In dependent origination, craving leads to clinging, which leads to becoming. These show the outflow of effluents or mental fermentations or taints (asava), which according to this "cyclic" question causes the arising of ignorance. Then ignorance in turn causes the arising of effluents once again (MN 9), which is mental formations (sankhara) including latent tendencies (anusaya). This then causes the arising of consciousness, which causes the descent of name-and-form (mind-body link) i.e. "rebirth".

This loop back from craving-clinging-becoming back to ignorance is hinted at, in SN 44.9: "when a being sets this body aside and is not yet reborn in another body, I designate it as craving-sustained, for craving is its sustenance at that time."

The bandit or criminal is the one who delights in craving, the fool from SN 12.19, who clings (steals). The king could be ignorance or samsara. The king's men who strike him with spears are mental formations (especially latent tendencies). The spears are (rebirth linking) consciousness. The striking of the spears is the descent of name-and-form (that is "rebirth"). The pain caused by the striking of spears is suffering (birth, aging, death, sorrow, lamentation, pain, distress and despair). Morning, afternoon and evening could be different aeons.

Wouldn't three hundred lifetimes be painful? Well, even one lifetime is painful enough, don't you find from experience? The simile teaches us to abandon stealing (craving), in order to not get struck ("rebirth") by spears (renewed "rebirth linking consciousness") again.

This is reinforced in the Tears Sutta (SN 15.3):

From an inconstruable beginning comes transmigration. A beginning point is not evident, though beings hindered by ignorance and fettered by craving are transmigrating & wandering on. Long have you thus experienced stress, experienced pain, experienced loss, swelling the cemeteries — enough to become disenchanted with all fabricated things, enough to become dispassionate, enough to be released."

The nutriment of (rebirth linking) consciousness nourishes and sustains the (descent of) name-and-form.

To link back to the previous simile, the three types of craving (plus clinging and becoming) are the effluents that cause ignorance, and ignorance causes effluents (latent tendencies especially) in turn, that causes (rebirth linking) consciousness to rise again, causing the descent of name-and-form ("rebirth").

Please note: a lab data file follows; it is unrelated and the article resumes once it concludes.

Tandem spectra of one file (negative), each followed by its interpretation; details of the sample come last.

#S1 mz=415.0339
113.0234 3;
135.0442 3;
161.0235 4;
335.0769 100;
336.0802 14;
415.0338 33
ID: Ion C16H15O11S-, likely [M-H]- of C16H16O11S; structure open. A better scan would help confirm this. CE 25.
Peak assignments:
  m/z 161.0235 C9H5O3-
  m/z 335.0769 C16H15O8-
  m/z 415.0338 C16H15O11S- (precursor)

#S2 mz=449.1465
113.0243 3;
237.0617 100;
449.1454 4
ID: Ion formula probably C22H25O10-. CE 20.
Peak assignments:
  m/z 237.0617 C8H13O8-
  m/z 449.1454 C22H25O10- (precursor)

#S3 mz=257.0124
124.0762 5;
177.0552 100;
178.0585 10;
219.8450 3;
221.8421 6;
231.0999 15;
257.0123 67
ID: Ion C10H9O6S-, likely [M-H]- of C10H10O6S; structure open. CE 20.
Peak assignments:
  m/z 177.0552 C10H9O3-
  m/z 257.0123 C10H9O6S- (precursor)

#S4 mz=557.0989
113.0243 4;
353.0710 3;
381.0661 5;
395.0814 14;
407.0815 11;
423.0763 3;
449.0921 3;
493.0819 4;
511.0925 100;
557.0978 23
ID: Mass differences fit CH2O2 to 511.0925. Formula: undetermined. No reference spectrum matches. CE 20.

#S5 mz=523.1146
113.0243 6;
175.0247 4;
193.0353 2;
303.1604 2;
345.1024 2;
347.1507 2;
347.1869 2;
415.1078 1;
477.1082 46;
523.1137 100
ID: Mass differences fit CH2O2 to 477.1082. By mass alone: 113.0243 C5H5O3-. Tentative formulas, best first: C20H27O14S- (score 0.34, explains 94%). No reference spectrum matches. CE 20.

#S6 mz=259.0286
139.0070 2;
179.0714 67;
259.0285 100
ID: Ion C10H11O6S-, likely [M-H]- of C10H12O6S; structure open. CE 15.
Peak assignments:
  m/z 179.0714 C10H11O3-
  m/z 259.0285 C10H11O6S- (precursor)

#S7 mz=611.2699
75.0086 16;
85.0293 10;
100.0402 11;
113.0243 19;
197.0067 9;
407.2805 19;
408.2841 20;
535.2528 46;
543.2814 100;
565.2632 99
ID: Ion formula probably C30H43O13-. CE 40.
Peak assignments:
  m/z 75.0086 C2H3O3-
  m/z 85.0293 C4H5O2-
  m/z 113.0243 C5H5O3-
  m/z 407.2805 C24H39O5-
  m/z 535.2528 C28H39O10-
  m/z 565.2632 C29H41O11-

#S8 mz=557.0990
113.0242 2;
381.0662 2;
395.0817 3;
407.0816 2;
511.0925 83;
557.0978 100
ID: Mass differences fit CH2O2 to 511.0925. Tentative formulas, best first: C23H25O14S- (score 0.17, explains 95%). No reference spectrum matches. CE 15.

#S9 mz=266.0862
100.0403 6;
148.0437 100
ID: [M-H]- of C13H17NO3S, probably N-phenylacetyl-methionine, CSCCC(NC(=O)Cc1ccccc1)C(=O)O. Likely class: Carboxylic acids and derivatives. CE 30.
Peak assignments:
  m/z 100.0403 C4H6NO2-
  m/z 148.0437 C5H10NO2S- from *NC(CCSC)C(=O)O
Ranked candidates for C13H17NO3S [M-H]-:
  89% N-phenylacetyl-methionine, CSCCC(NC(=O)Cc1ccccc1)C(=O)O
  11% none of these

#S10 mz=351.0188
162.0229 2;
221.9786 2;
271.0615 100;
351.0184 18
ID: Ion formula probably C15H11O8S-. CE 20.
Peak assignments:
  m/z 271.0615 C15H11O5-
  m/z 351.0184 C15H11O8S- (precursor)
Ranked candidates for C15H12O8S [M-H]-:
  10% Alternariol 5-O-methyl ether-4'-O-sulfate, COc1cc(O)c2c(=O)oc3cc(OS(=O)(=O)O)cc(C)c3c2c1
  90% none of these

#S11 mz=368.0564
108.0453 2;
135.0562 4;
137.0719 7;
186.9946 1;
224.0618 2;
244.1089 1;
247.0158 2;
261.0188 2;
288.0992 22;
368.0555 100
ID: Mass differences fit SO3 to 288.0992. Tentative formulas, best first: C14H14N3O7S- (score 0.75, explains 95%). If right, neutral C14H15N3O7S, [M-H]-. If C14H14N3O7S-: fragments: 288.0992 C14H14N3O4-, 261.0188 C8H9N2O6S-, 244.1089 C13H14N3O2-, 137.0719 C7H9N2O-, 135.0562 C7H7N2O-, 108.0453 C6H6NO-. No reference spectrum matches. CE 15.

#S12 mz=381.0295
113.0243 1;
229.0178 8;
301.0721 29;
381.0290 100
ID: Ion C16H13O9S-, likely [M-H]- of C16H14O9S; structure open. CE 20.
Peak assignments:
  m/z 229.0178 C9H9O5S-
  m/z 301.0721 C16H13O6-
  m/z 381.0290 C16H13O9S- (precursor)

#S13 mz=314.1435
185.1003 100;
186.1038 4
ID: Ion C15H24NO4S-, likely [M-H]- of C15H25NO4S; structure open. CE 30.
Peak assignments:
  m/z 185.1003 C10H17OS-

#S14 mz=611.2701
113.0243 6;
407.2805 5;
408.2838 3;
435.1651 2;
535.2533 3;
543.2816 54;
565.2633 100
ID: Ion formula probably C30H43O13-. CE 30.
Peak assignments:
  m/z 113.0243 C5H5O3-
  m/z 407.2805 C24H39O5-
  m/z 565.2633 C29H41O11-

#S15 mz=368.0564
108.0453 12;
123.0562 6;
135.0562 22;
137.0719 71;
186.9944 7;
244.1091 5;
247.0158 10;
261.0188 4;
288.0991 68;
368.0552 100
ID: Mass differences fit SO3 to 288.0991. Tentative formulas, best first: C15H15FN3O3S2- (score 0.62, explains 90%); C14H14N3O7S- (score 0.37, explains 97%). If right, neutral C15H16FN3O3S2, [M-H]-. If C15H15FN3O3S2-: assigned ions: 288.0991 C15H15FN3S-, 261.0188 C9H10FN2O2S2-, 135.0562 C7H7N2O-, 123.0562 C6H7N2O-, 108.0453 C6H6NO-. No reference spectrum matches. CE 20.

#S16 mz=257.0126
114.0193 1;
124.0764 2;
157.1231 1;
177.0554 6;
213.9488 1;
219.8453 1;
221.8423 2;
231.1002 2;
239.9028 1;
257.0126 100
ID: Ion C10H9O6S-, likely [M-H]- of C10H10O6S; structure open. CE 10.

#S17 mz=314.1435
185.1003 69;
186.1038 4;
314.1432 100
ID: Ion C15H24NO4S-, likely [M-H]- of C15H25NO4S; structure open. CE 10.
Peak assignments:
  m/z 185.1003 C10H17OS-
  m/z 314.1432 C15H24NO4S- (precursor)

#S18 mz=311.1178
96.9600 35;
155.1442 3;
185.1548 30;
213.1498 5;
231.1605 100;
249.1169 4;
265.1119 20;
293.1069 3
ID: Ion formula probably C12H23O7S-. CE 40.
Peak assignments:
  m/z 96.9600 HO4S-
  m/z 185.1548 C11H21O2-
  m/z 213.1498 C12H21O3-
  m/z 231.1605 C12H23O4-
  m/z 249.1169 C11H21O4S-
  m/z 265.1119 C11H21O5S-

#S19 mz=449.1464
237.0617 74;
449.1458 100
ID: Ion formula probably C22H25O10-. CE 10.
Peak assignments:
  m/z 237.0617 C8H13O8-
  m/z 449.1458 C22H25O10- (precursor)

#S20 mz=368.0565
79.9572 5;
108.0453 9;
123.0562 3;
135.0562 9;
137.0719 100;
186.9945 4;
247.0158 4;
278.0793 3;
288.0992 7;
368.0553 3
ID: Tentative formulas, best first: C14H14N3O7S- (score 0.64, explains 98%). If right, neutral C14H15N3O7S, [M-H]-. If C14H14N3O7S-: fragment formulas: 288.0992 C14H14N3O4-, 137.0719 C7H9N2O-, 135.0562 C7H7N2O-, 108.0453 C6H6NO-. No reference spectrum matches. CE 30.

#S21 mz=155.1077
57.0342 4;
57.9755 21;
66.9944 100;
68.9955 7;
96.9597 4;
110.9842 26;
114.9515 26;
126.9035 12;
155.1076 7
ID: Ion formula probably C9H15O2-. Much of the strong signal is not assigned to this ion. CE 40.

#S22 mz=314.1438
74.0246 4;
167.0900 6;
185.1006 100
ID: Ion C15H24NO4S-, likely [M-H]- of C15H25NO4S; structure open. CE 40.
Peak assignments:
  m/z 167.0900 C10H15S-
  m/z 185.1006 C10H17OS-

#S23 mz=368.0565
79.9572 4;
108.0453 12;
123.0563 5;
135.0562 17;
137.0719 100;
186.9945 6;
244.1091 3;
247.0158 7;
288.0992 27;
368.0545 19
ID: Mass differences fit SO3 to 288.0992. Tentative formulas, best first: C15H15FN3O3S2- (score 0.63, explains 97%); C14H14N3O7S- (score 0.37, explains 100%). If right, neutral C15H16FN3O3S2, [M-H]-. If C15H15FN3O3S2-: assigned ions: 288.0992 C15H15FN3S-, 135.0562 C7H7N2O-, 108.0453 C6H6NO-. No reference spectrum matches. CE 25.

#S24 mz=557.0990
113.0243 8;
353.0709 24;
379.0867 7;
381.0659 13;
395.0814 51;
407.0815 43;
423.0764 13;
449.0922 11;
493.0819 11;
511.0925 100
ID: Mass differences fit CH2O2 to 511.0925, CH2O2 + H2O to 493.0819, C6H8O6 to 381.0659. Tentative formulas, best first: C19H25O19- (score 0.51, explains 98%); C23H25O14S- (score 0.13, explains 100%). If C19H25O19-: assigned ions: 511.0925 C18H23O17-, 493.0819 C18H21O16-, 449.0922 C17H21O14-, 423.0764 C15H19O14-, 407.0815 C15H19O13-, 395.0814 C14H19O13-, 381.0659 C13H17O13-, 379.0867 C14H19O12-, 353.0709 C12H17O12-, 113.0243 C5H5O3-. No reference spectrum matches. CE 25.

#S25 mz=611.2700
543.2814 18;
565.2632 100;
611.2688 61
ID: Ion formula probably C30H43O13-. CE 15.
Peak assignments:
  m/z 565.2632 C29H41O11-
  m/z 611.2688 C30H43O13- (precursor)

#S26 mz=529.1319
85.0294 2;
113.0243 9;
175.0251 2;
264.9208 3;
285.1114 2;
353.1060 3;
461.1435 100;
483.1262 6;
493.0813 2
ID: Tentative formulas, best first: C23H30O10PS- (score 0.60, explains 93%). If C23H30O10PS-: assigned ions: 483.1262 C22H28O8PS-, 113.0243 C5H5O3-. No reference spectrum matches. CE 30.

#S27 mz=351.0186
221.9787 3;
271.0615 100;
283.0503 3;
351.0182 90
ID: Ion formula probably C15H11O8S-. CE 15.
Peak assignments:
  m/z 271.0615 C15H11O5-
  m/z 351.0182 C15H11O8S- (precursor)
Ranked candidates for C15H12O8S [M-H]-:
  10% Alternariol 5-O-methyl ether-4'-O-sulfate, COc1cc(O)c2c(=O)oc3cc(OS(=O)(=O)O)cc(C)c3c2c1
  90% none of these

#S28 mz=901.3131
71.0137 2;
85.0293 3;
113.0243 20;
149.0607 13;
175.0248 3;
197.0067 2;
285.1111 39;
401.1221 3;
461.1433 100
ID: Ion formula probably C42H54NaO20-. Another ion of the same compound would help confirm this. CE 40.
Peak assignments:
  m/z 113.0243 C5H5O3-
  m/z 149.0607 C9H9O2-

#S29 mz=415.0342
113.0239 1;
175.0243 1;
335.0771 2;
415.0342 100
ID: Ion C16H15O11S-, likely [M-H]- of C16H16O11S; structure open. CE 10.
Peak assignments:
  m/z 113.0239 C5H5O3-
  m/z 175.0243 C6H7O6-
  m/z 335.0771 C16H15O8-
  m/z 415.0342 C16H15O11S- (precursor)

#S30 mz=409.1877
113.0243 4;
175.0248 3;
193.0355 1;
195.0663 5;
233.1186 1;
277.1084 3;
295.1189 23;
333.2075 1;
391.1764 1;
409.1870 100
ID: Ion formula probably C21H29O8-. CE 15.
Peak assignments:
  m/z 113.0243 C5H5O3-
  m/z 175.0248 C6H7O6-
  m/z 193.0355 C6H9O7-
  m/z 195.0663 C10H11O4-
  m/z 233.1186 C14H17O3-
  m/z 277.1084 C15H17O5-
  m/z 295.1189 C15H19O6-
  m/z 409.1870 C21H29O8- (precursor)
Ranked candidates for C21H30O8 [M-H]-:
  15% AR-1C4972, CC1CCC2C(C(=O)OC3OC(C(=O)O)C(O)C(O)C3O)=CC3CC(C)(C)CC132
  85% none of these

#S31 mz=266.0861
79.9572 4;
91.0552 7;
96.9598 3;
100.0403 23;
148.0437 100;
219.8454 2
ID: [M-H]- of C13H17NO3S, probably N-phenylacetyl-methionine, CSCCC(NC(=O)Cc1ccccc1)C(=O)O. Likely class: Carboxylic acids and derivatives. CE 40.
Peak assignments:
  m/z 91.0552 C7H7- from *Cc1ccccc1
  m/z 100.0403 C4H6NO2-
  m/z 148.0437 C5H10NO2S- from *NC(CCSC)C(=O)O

Case of arahants

How does this apply to the case of arahants?

From Thanissaro Bhikkhu's commentary of Iti 44:

With fuel remaining (sa-upadisesa) and with no fuel remaining (anupadisesa): The analogy here is to a fire. In the first case, the flames are out, but the embers are still glowing. In the second, the fire is so thoroughly out that the embers have grown cold. The "fuel" here is the five aggregates. While the arahant is still alive, he/she still experiences the five aggregates, but they do not burn with the fires of passion, aversion, or delusion. When the arahant passes away, there is no longer any experience of aggregates here or anywhere else.

A living arahant experiences the nutriment of edible food and the nutriment of contacts, but he has ended the nutriment of mental volition (i.e. latent tendencies) and therefore also ended the nutriment of (rebirth linking) consciousness. Then, consciousness has no place to land or get established any more (SN 12.64) i.e. no more descent of name-and-form (SN 12.39) meaning no more continuity of suffering after physical death. After parinibbana, all nutriments would have ceased permanently.

Conclusion

The sutta is talking about dependent origination, what keeps dependent origination going, how to end dependent origination, and the truth of the continuity of suffering beyond physical death.

It is true then that the noble eightfold path does not just lead to the cessation of (craving for) form, but also the cessation of (the rearising of) form. (see this question)

  • Very good effort but too all over the place for me, particularly the superstition about three hundred lifetimes being painful. Lol.... the Buddha taught every time the mind grasps something as "I", "me" & "mine", this is painful; this is the "thief" getting punished each time the grasp or steal. Life without grasping is not painful. – Dhammadhatu Feb 22 at 3:39